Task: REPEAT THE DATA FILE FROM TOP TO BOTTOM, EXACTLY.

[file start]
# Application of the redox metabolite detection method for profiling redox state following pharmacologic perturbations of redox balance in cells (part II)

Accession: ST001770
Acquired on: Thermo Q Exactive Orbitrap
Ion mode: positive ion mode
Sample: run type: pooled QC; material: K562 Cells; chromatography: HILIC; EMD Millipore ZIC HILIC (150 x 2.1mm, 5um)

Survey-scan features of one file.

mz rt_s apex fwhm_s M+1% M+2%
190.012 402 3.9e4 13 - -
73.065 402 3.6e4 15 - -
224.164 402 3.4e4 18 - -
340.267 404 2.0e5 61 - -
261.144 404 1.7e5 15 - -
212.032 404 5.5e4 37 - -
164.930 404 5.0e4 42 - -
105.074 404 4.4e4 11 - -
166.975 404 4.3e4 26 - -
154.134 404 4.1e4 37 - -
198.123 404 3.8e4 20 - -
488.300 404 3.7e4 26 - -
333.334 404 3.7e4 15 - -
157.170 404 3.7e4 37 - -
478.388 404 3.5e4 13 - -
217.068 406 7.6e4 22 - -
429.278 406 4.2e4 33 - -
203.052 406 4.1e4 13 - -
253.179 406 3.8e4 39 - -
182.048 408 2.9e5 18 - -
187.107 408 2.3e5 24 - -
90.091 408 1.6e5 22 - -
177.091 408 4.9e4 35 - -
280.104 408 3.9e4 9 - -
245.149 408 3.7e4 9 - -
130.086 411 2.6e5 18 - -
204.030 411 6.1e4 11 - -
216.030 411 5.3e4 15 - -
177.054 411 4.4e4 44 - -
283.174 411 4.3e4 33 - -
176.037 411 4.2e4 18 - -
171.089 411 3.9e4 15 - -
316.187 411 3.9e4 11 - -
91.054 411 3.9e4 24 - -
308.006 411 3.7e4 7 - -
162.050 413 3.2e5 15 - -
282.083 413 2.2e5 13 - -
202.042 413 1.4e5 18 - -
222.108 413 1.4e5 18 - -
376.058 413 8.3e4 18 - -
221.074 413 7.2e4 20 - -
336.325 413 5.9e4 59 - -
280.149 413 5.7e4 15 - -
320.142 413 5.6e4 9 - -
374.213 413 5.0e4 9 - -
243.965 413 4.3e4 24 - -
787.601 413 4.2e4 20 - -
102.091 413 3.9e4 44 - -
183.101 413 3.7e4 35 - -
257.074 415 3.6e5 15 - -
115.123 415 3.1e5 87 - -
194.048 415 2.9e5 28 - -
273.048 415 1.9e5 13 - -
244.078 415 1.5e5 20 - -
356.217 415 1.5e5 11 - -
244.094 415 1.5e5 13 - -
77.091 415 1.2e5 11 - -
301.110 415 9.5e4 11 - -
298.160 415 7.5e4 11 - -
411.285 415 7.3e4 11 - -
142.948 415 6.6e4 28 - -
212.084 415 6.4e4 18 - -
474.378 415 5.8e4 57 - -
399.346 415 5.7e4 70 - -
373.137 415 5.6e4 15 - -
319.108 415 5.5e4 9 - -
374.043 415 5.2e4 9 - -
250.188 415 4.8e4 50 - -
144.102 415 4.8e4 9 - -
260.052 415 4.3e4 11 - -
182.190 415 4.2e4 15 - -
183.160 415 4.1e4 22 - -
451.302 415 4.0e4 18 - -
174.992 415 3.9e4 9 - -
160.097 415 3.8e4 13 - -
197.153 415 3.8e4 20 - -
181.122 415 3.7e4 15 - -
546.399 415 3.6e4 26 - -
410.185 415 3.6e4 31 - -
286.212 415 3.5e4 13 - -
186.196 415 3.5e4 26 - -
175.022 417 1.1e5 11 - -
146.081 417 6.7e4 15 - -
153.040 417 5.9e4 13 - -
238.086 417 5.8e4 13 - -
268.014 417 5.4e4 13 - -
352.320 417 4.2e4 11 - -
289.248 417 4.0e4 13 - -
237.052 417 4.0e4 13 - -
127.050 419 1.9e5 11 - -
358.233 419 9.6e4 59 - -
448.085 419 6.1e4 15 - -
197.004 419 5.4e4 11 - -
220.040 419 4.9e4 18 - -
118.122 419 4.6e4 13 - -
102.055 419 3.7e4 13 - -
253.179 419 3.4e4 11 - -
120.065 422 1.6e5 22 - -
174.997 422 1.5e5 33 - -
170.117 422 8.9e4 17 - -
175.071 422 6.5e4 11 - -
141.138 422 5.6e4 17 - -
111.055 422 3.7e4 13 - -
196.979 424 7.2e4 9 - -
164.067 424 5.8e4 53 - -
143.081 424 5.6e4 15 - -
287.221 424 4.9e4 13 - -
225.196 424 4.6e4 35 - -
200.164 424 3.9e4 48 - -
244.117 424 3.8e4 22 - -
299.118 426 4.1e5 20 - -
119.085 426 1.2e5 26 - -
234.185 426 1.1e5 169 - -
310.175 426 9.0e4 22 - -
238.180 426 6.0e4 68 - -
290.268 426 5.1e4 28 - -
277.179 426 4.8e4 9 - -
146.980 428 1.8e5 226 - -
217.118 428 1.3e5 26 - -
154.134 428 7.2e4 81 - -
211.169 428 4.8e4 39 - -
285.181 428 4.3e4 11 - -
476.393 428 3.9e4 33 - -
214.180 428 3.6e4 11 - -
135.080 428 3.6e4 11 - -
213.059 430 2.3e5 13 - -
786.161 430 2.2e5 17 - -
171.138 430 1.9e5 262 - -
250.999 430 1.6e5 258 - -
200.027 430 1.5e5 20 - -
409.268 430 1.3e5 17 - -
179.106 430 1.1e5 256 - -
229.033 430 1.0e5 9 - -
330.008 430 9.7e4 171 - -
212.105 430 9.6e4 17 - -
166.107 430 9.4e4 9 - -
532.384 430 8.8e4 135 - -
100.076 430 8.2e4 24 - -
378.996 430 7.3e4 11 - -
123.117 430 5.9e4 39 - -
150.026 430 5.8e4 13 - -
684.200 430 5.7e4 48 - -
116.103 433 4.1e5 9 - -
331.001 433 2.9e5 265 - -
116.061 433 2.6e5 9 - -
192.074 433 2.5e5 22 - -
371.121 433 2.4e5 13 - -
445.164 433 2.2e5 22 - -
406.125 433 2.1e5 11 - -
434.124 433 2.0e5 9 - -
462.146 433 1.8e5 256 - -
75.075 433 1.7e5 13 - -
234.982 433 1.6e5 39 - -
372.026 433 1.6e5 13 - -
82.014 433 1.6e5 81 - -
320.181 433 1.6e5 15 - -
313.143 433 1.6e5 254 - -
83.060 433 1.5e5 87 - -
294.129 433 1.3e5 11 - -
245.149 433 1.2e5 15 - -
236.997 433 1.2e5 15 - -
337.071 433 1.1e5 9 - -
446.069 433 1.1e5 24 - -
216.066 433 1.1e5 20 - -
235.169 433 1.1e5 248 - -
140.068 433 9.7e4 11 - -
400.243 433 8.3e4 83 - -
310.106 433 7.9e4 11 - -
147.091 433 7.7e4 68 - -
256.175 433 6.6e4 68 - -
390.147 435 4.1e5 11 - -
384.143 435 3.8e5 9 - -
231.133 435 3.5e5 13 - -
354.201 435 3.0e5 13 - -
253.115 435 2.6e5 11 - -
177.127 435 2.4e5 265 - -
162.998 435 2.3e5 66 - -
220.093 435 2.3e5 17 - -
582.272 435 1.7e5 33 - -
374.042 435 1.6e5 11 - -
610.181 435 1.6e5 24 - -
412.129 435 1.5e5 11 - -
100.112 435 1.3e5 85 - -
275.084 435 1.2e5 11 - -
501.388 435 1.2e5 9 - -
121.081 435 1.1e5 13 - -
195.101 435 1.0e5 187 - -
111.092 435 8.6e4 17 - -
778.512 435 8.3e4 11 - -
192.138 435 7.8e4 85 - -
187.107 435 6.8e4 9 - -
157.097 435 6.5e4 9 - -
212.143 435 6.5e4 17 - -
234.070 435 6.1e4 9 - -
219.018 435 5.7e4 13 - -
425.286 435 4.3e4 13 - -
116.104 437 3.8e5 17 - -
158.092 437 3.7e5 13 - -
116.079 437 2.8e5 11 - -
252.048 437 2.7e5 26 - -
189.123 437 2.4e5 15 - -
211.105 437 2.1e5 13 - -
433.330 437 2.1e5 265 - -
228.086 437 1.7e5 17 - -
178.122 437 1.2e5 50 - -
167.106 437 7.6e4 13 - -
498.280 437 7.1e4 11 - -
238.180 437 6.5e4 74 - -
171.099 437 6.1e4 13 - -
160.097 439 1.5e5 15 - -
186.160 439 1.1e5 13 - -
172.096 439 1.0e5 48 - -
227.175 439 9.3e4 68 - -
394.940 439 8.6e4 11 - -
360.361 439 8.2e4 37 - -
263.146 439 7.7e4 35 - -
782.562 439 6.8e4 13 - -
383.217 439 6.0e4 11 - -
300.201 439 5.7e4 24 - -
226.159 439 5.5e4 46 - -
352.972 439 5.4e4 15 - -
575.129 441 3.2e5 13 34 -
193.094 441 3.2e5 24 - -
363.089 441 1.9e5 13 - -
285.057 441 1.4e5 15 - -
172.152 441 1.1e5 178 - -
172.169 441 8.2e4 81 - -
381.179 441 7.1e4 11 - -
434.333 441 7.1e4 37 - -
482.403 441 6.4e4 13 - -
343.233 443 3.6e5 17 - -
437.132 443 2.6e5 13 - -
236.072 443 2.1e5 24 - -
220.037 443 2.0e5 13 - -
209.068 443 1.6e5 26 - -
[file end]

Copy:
# Application of the redox metabolite detection method for profiling redox state following pharmacologic perturbations of redox balance in cells (part II)

Accession: ST001770
Acquired on: Thermo Q Exactive Orbitrap
Ion mode: positive ion mode
Sample: run type: pooled QC; material: K562 Cells; chromatography: HILIC; EMD Millipore ZIC HILIC (150 x 2.1mm, 5um)

Survey-scan features of one file.

mz rt_s apex fwhm_s M+1% M+2%
190.012 402 3.9e4 13 - -
73.065 402 3.6e4 15 - -
224.164 402 3.4e4 18 - -
340.267 404 2.0e5 61 - -
261.144 404 1.7e5 15 - -
212.032 404 5.5e4 37 - -
164.930 404 5.0e4 42 - -
105.074 404 4.4e4 11 - -
166.975 404 4.3e4 26 - -
154.134 404 4.1e4 37 - -
198.123 404 3.8e4 20 - -
488.300 404 3.7e4 26 - -
333.334 404 3.7e4 15 - -
157.170 404 3.7e4 37 - -
478.388 404 3.5e4 13 - -
217.068 406 7.6e4 22 - -
429.278 406 4.2e4 33 - -
203.052 406 4.1e4 13 - -
253.179 406 3.8e4 39 - -
182.048 408 2.9e5 18 - -
187.107 408 2.3e5 24 - -
90.091 408 1.6e5 22 - -
177.091 408 4.9e4 35 - -
280.104 408 3.9e4 9 - -
245.149 408 3.7e4 9 - -
130.086 411 2.6e5 18 - -
204.030 411 6.1e4 11 - -
216.030 411 5.3e4 15 - -
177.054 411 4.4e4 44 - -
283.174 411 4.3e4 33 - -
176.037 411 4.2e4 18 - -
171.089 411 3.9e4 15 - -
316.187 411 3.9e4 11 - -
91.054 411 3.9e4 24 - -
308.006 411 3.7e4 7 - -
162.050 413 3.2e5 15 - -
282.083 413 2.2e5 13 - -
202.042 413 1.4e5 18 - -
222.108 413 1.4e5 18 - -
376.058 413 8.3e4 18 - -
221.074 413 7.2e4 20 - -
336.325 413 5.9e4 59 - -
280.149 413 5.7e4 15 - -
320.142 413 5.6e4 9 - -
374.213 413 5.0e4 9 - -
243.965 413 4.3e4 24 - -
787.601 413 4.2e4 20 - -
102.091 413 3.9e4 44 - -
183.101 413 3.7e4 35 - -
257.074 415 3.6e5 15 - -
115.123 415 3.1e5 87 - -
194.048 415 2.9e5 28 - -
273.048 415 1.9e5 13 - -
244.078 415 1.5e5 20 - -
356.217 415 1.5e5 11 - -
244.094 415 1.5e5 13 - -
77.091 415 1.2e5 11 - -
301.110 415 9.5e4 11 - -
298.160 415 7.5e4 11 - -
411.285 415 7.3e4 11 - -
142.948 415 6.6e4 28 - -
212.084 415 6.4e4 18 - -
474.378 415 5.8e4 57 - -
399.346 415 5.7e4 70 - -
373.137 415 5.6e4 15 - -
319.108 415 5.5e4 9 - -
374.043 415 5.2e4 9 - -
250.188 415 4.8e4 50 - -
144.102 415 4.8e4 9 - -
260.052 415 4.3e4 11 - -
182.190 415 4.2e4 15 - -
183.160 415 4.1e4 22 - -
451.302 415 4.0e4 18 - -
174.992 415 3.9e4 9 - -
160.097 415 3.8e4 13 - -
197.153 415 3.8e4 20 - -
181.122 415 3.7e4 15 - -
546.399 415 3.6e4 26 - -
410.185 415 3.6e4 31 - -
286.212 415 3.5e4 13 - -
186.196 415 3.5e4 26 - -
175.022 417 1.1e5 11 - -
146.081 417 6.7e4 15 - -
153.040 417 5.9e4 13 - -
238.086 417 5.8e4 13 - -
268.014 417 5.4e4 13 - -
352.320 417 4.2e4 11 - -
289.248 417 4.0e4 13 - -
237.052 417 4.0e4 13 - -
127.050 419 1.9e5 11 - -
358.233 419 9.6e4 59 - -
448.085 419 6.1e4 15 - -
197.004 419 5.4e4 11 - -
220.040 419 4.9e4 18 - -
118.122 419 4.6e4 13 - -
102.055 419 3.7e4 13 - -
253.179 419 3.4e4 11 - -
120.065 422 1.6e5 22 - -
174.997 422 1.5e5 33 - -
170.117 422 8.9e4 17 - -
175.071 422 6.5e4 11 - -
141.138 422 5.6e4 17 - -
111.055 422 3.7e4 13 - -
196.979 424 7.2e4 9 - -
164.067 424 5.8e4 53 - -
143.081 424 5.6e4 15 - -
287.221 424 4.9e4 13 - -
225.196 424 4.6e4 35 - -
200.164 424 3.9e4 48 - -
244.117 424 3.8e4 22 - -
299.118 426 4.1e5 20 - -
119.085 426 1.2e5 26 - -
234.185 426 1.1e5 169 - -
310.175 426 9.0e4 22 - -
238.180 426 6.0e4 68 - -
290.268 426 5.1e4 28 - -
277.179 426 4.8e4 9 - -
146.980 428 1.8e5 226 - -
217.118 428 1.3e5 26 - -
154.134 428 7.2e4 81 - -
211.169 428 4.8e4 39 - -
285.181 428 4.3e4 11 - -
476.393 428 3.9e4 33 - -
214.180 428 3.6e4 11 - -
135.080 428 3.6e4 11 - -
213.059 430 2.3e5 13 - -
786.161 430 2.2e5 17 - -
171.138 430 1.9e5 262 - -
250.999 430 1.6e5 258 - -
200.027 430 1.5e5 20 - -
409.268 430 1.3e5 17 - -
179.106 430 1.1e5 256 - -
229.033 430 1.0e5 9 - -
330.008 430 9.7e4 171 - -
212.105 430 9.6e4 17 - -
166.107 430 9.4e4 9 - -
532.384 430 8.8e4 135 - -
100.076 430 8.2e4 24 - -
378.996 430 7.3e4 11 - -
123.117 430 5.9e4 39 - -
150.026 430 5.8e4 13 - -
684.200 430 5.7e4 48 - -
116.103 433 4.1e5 9 - -
331.001 433 2.9e5 265 - -
116.061 433 2.6e5 9 - -
192.074 433 2.5e5 22 - -
371.121 433 2.4e5 13 - -
445.164 433 2.2e5 22 - -
406.125 433 2.1e5 11 - -
434.124 433 2.0e5 9 - -
462.146 433 1.8e5 256 - -
75.075 433 1.7e5 13 - -
234.982 433 1.6e5 39 - -
372.026 433 1.6e5 13 - -
82.014 433 1.6e5 81 - -
320.181 433 1.6e5 15 - -
313.143 433 1.6e5 254 - -
83.060 433 1.5e5 87 - -
294.129 433 1.3e5 11 - -
245.149 433 1.2e5 15 - -
236.997 433 1.2e5 15 - -
337.071 433 1.1e5 9 - -
446.069 433 1.1e5 24 - -
216.066 433 1.1e5 20 - -
235.169 433 1.1e5 248 - -
140.068 433 9.7e4 11 - -
400.243 433 8.3e4 83 - -
310.106 433 7.9e4 11 - -
147.091 433 7.7e4 68 - -
256.175 433 6.6e4 68 - -
390.147 435 4.1e5 11 - -
384.143 435 3.8e5 9 - -
231.133 435 3.5e5 13 - -
354.201 435 3.0e5 13 - -
253.115 435 2.6e5 11 - -
177.127 435 2.4e5 265 - -
162.998 435 2.3e5 66 - -
220.093 435 2.3e5 17 - -
582.272 435 1.7e5 33 - -
374.042 435 1.6e5 11 - -
610.181 435 1.6e5 24 - -
412.129 435 1.5e5 11 - -
100.112 435 1.3e5 85 - -
275.084 435 1.2e5 11 - -
501.388 435 1.2e5 9 - -
121.081 435 1.1e5 13 - -
195.101 435 1.0e5 187 - -
111.092 435 8.6e4 17 - -
778.512 435 8.3e4 11 - -
192.138 435 7.8e4 85 - -
187.107 435 6.8e4 9 - -
157.097 435 6.5e4 9 - -
212.143 435 6.5e4 17 - -
234.070 435 6.1e4 9 - -
219.018 435 5.7e4 13 - -
425.286 435 4.3e4 13 - -
116.104 437 3.8e5 17 - -
158.092 437 3.7e5 13 - -
116.079 437 2.8e5 11 - -
252.048 437 2.7e5 26 - -
189.123 437 2.4e5 15 - -
211.105 437 2.1e5 13 - -
433.330 437 2.1e5 265 - -
228.086 437 1.7e5 17 - -
178.122 437 1.2e5 50 - -
167.106 437 7.6e4 13 - -
498.280 437 7.1e4 11 - -
238.180 437 6.5e4 74 - -
171.099 437 6.1e4 13 - -
160.097 439 1.5e5 15 - -
186.160 439 1.1e5 13 - -
172.096 439 1.0e5 48 - -
227.175 439 9.3e4 68 - -
394.940 439 8.6e4 11 - -
360.361 439 8.2e4 37 - -
263.146 439 7.7e4 35 - -
782.562 439 6.8e4 13 - -
383.217 439 6.0e4 11 - -
300.201 439 5.7e4 24 - -
226.159 439 5.5e4 46 - -
352.972 439 5.4e4 15 - -
575.129 441 3.2e5 13 34 -
193.094 441 3.2e5 24 - -
363.089 441 1.9e5 13 - -
285.057 441 1.4e5 15 - -
172.152 441 1.1e5 178 - -
172.169 441 8.2e4 81 - -
381.179 441 7.1e4 11 - -
434.333 441 7.1e4 37 - -
482.403 441 6.4e4 13 - -
343.233 443 3.6e5 17 - -
437.132 443 2.6e5 13 - -
236.072 443 2.1e5 24 - -
220.037 443 2.0e5 13 - -
209.068 443 1.6e5 26 - -